The opinion of the court was delivered by: Nina Gershon, United States District Judge:
The petitioner, Harold Walker, files this pro se petition for a writ of habeas corpus, pursuant to 28 U.S.C. § 2254, challenging his April 12, 1994 conviction in New York State Supreme Court, Kings County, of two counts of Robbery in the Second Degree (N.Y. Penal Law §§ 160.10(1), 160. 10(2)(b)), and one count of Grand Larceny in the Fourth Degree (N.Y. Penal Law § 155.30(5)). On May 4, 1994, petitioner was sentenced, as a persistent violent felony offender, receiving concurrent terms of twenty-five years to life for the robbery counts and two to four years for the grand larceny count.
Before his trial commenced the petitioner filed motions to suppress the out-of-court identification and certain physical evidence. The trial court held an evidentiary hearing and. on March 1, 1994. denied the motions. The petitioner's initial jury trial began February 3, 1994. A mistrial was declared the following day. The retrial commenced April 4, 1994. and the petitioner was convicted on April 12, 1994.
The petitioner appealed to the Appellate Division, Second Department, claiming a Fourth Amendment violation and that the aggregate sentence imposed upon conviction was disproportionately harsh. On February 10, 1997, the Appellate Division unanimously affirmed the petitioner's conviction. People v. Walker, 236 A.D.2d 491 (2d Dep't 1997). The court found that the information provided by the civilian informant, coupled with the petitioner's temporal and spacial proximity to the robbery and his subsequent flight, amounted to a sufficient reasonable suspicion justifying the officers' pursuit. The court also held that the sentence imposed upon the petitioner was not excessive.
By letter application dated February 18, 1997, the petitioner applied to the New York Court of Appeals for leave to appeal. On March 25, 1997, Judge George Bundy Smith denied leave. People v. Walker, 680 N.E.2d 629 (1997).
On June 15, 1998, the petitioner filed a petition for a writ of habeas corpus in this court, raising the two claims he asserted in the Appellate Division. Pursuant to the petitioner's request, on September 22, 1999, this court dismissed the petition with leave to renew upon exhaustion of all available state remedies.
On November 5, 1999, the petitioner brought a pro se motion in New York State Supreme Court, Kings County, pursuant to New York's Criminal Procedure Law ("CPL") § 440.10, seeking to vacate the judgment of conviction. The petitioner argued that he was denied effective assistance of trial counsel because of his trial attorney's failure to move to dismiss the indictment based on violations of the petitioner's state statutory and Sixth Amendment rights to a speedy trial; at the same time he claimed, independently, violations of his statutory and Sixth Amendment rights to a speedy trial. The petitioner's motion was denied on March 17, 2000. and leave to appeal to the Appellate Division, Second Department, was denied on July 7, 2000.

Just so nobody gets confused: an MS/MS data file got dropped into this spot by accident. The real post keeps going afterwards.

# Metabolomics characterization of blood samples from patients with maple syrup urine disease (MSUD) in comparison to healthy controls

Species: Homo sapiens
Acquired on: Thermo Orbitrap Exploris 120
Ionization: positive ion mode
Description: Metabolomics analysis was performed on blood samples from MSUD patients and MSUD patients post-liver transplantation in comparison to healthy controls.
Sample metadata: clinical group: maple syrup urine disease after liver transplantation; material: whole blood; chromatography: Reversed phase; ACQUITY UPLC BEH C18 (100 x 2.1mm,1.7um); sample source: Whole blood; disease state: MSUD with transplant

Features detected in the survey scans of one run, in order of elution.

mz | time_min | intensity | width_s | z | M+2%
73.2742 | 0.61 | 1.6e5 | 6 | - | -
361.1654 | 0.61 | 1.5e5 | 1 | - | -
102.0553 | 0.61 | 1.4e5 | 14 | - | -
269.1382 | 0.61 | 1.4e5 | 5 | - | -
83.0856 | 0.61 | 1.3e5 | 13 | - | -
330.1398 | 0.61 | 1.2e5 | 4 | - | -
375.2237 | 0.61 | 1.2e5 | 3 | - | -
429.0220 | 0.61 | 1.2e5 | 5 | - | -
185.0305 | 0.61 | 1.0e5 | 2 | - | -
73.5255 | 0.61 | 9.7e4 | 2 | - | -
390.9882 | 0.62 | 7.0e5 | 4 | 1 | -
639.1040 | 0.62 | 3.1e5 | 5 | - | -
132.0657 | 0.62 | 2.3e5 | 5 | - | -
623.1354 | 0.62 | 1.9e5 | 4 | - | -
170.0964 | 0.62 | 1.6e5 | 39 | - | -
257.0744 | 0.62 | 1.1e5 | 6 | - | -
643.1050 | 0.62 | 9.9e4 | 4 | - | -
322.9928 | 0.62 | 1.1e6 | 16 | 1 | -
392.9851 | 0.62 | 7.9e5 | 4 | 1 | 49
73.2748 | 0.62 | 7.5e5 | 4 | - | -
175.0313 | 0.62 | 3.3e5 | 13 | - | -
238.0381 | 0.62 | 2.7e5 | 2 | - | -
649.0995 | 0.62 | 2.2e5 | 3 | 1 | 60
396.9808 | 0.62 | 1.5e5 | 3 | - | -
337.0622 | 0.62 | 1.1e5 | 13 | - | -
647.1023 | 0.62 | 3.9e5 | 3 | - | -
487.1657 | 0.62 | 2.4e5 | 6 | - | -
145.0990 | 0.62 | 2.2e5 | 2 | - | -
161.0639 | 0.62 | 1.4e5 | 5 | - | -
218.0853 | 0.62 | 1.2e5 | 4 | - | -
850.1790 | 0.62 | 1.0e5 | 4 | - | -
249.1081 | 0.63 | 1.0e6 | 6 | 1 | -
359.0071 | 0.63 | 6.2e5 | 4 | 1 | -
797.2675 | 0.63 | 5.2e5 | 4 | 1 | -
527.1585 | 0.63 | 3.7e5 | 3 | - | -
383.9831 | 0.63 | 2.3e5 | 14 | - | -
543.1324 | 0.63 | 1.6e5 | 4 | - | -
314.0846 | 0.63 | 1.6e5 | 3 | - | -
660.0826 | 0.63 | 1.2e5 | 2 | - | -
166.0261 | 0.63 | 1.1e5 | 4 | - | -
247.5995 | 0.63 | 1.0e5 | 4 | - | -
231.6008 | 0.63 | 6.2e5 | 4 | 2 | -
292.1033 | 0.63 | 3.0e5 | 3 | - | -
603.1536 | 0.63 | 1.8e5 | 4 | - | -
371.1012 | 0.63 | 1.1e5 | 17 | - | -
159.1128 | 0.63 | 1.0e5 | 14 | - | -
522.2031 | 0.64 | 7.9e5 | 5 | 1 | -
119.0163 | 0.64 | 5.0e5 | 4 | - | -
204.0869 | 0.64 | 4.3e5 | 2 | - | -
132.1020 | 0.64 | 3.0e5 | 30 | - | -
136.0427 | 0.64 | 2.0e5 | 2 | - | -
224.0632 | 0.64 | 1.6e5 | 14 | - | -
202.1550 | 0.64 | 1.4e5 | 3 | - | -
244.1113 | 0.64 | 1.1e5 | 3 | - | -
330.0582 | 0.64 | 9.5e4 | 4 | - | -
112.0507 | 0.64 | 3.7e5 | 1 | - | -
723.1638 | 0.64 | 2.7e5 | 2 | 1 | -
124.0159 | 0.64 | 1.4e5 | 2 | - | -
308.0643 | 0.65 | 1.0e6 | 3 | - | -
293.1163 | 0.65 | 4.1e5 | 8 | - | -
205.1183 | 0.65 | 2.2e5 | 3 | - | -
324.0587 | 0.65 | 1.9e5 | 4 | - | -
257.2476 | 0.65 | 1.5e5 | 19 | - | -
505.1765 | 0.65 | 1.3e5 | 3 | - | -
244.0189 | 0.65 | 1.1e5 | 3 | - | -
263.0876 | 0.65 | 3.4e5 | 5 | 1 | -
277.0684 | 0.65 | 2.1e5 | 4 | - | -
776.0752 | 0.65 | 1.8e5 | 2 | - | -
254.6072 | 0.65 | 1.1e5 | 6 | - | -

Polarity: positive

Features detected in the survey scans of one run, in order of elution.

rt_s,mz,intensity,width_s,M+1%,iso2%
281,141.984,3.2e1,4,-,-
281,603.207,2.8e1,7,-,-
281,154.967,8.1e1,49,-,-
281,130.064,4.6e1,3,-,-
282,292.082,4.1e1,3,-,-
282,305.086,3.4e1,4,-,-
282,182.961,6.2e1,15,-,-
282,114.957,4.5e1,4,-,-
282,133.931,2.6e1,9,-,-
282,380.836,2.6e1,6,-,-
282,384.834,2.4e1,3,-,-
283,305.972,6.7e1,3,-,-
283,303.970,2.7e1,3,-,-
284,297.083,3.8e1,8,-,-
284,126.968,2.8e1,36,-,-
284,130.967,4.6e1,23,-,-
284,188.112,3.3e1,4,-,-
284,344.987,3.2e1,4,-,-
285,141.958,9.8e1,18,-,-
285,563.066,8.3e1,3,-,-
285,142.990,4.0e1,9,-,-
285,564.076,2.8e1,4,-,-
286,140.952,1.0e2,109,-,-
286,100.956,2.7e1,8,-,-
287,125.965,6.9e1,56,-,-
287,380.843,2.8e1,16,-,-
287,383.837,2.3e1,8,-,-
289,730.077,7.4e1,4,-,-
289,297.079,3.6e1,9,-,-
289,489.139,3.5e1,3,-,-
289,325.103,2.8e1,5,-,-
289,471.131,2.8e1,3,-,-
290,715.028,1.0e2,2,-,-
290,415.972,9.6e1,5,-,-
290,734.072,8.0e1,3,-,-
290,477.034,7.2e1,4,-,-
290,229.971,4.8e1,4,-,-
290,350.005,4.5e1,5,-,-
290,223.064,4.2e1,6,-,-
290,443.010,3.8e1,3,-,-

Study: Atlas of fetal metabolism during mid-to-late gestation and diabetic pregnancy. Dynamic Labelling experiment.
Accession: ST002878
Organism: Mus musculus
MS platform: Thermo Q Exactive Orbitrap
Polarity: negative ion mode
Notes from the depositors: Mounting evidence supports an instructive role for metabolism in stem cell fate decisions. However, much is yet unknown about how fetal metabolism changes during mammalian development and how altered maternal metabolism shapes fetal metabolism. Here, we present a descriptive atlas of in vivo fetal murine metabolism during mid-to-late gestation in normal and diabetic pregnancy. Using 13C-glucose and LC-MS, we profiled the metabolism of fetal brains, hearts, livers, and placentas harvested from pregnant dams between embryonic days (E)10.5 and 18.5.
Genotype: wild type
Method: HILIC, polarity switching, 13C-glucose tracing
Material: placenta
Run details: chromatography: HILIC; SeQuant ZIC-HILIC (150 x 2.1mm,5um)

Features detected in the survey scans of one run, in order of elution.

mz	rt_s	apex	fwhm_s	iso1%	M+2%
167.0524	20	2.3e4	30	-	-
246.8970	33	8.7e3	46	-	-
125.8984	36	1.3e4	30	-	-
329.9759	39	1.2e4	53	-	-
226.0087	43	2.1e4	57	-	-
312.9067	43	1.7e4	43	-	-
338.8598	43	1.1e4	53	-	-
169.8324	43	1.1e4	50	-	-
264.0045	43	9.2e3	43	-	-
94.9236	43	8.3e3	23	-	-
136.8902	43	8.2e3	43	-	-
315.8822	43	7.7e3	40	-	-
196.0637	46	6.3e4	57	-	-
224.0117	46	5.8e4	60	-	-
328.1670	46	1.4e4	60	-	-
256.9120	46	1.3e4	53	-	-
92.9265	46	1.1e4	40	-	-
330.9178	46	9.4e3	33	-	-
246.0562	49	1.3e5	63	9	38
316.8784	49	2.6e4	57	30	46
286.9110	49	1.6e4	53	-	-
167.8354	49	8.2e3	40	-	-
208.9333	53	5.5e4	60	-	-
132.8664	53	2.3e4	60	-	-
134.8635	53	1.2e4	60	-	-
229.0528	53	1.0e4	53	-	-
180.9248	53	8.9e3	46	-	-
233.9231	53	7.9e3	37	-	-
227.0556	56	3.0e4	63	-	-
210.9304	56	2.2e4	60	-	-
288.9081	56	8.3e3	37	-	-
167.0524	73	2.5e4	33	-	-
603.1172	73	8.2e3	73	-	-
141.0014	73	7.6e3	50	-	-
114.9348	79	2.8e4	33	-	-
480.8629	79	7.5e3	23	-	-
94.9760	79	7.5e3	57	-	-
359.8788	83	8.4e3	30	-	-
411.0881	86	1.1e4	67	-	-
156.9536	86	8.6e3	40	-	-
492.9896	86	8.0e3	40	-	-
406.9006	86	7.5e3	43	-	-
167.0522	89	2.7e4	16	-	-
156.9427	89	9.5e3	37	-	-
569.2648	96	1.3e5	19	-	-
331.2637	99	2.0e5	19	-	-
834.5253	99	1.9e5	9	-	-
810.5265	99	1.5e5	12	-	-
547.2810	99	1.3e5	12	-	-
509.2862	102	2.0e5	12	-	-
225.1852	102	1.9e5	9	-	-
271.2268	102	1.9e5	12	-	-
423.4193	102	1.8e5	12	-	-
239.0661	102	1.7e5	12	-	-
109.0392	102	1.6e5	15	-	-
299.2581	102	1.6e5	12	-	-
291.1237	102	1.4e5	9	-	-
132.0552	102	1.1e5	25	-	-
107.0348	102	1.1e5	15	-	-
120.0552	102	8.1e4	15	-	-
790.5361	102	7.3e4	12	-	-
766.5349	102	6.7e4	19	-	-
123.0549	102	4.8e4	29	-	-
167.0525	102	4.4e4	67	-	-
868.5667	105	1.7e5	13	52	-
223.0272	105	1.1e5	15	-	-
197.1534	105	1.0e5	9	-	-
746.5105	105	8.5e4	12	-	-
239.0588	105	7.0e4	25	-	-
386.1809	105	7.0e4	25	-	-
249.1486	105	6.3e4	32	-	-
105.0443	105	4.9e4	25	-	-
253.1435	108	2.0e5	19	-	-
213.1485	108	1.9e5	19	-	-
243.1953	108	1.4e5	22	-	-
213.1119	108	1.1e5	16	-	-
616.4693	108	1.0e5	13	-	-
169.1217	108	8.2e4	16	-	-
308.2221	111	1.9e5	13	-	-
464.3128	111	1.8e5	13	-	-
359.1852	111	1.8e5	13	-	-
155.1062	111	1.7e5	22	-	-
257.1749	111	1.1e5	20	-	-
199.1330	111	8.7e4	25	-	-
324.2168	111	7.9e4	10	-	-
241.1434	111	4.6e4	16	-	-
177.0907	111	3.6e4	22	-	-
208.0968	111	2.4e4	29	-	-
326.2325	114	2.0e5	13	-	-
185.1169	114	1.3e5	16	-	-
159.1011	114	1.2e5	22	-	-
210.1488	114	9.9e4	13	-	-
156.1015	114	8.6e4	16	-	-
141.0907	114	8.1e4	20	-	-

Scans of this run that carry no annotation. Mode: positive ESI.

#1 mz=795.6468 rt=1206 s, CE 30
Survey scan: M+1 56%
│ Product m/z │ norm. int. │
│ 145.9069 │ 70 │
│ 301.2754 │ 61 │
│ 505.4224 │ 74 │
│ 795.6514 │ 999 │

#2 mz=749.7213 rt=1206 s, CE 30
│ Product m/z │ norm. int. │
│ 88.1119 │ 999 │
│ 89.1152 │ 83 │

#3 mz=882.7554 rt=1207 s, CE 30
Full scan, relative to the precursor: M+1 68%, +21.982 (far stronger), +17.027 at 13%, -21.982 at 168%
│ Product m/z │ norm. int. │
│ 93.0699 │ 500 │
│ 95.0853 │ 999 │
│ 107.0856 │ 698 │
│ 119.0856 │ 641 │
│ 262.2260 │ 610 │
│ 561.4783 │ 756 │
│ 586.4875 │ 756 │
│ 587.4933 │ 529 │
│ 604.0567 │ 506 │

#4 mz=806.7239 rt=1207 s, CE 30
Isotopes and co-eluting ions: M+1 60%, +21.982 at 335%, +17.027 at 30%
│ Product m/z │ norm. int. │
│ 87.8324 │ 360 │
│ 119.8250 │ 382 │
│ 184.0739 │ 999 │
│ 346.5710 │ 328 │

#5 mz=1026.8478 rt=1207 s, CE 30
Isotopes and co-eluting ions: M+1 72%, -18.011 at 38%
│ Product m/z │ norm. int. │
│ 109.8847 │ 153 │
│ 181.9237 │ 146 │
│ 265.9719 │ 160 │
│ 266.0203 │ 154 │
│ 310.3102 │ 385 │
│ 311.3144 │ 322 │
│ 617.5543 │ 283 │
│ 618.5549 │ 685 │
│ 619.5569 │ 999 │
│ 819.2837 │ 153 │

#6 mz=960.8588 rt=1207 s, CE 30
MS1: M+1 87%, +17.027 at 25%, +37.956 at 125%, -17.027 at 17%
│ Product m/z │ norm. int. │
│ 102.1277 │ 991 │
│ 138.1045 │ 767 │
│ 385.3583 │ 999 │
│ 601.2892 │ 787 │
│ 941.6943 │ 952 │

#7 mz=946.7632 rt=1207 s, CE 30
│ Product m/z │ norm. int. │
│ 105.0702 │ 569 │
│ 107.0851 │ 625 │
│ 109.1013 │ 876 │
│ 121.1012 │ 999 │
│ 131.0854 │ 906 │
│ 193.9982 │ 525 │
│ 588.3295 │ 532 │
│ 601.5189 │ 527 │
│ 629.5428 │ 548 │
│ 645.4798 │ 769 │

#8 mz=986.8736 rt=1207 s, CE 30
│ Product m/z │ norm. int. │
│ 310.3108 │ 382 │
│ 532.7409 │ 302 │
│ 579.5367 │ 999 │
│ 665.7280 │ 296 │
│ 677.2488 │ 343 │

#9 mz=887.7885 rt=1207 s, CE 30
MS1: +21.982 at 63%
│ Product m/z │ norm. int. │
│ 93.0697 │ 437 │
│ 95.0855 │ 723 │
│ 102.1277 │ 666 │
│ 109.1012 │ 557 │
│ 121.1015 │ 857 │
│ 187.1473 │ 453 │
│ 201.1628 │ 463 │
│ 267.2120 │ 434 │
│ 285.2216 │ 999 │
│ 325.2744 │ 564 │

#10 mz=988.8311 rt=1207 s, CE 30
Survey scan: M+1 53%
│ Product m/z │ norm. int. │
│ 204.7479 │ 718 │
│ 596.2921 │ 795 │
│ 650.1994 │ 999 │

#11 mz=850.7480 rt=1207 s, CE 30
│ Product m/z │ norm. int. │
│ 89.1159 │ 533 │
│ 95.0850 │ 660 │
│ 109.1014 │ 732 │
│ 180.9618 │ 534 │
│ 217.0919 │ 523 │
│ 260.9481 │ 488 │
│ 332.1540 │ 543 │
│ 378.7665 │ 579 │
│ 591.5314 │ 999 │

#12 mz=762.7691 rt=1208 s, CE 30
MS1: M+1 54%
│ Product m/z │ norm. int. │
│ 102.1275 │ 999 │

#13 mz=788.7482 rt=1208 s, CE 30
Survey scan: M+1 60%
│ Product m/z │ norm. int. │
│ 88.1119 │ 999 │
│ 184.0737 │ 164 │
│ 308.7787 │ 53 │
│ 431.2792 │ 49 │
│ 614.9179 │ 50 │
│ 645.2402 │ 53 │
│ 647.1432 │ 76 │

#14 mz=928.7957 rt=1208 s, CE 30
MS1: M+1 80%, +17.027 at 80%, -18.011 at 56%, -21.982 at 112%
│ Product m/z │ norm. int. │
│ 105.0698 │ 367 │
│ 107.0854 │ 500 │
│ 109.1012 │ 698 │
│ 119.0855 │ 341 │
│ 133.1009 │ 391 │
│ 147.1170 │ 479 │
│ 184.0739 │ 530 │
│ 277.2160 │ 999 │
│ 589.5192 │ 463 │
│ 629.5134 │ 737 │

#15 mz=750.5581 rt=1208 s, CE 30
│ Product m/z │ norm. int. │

By order dated November 14, 2000, this court treated the petitioner's original application as amended, to include the additional issues concerning the assistance of counsel and speedy trial, which had been raised in the Section 440.10 motion.
28 U.S.C. § 2254 (b)(1) provides that "a writ of habeas corpus on behalf of a person in custody pursuant to the judgment of a State court shall not be granted unless it appears that . . . the applicant has exhausted the remedies available in the courts of the State. . . ." In addition. Subsection (b)(2) of Section 2254 allows a court to deny "[a]n application . . . on the merits, notwithstanding the failure of the applicant to exhaust the remedies available in the courts of the State."
The applicable standard of review, found in Section 2254(d)(1), requires that deference be given to state court decisions adjudicated on the merits:
(d) An application for a writ of habeas corpus on
behalf of a person in custody pursuant to the judgment
of a State court shall not be granted with respect to
any claim that was adjudicated on the merits in State
court proceedings unless the adjudication of the claim
(1) resulted in a decision that was contrary to, or
involved an unreasonable application of, clearly
established Federal law, as determined by the
Supreme Court of the United States . . .
Thus, this court may grant the petitioner's application only upon a finding that the state court decision "was contrary to, or involved an unreasonable application of, clearly established Federal law Id; Davis v. Kelly, 316 F.3d 125
, 127 (2d. Cir. 2003); Sellan v. Kuhlman, 261 F.3d 303
, 312 (2d Cir. 2001). In addition, the "determination of a factual issue made by a State court shall be presumed to be correct," and the burden is on an applicant to rebut this presumption by "clear and convincing evidence." 28 U.S.C. § 2254 (e)(1).
Fourth Amendment Claim*fn1
The petitioner claims a violation of his Fourth Amendment right to be free from unreasonable searches and seizures. The petitioner asserts that a tip from a passing motorist indicating to the police that a robbery had occurred, but without further descriptive information, was by itself insufficient to constitute a reasonable suspicion. The petitioner further contends that, because the arresting officers did not have a reasonable suspicion to justify their initial ...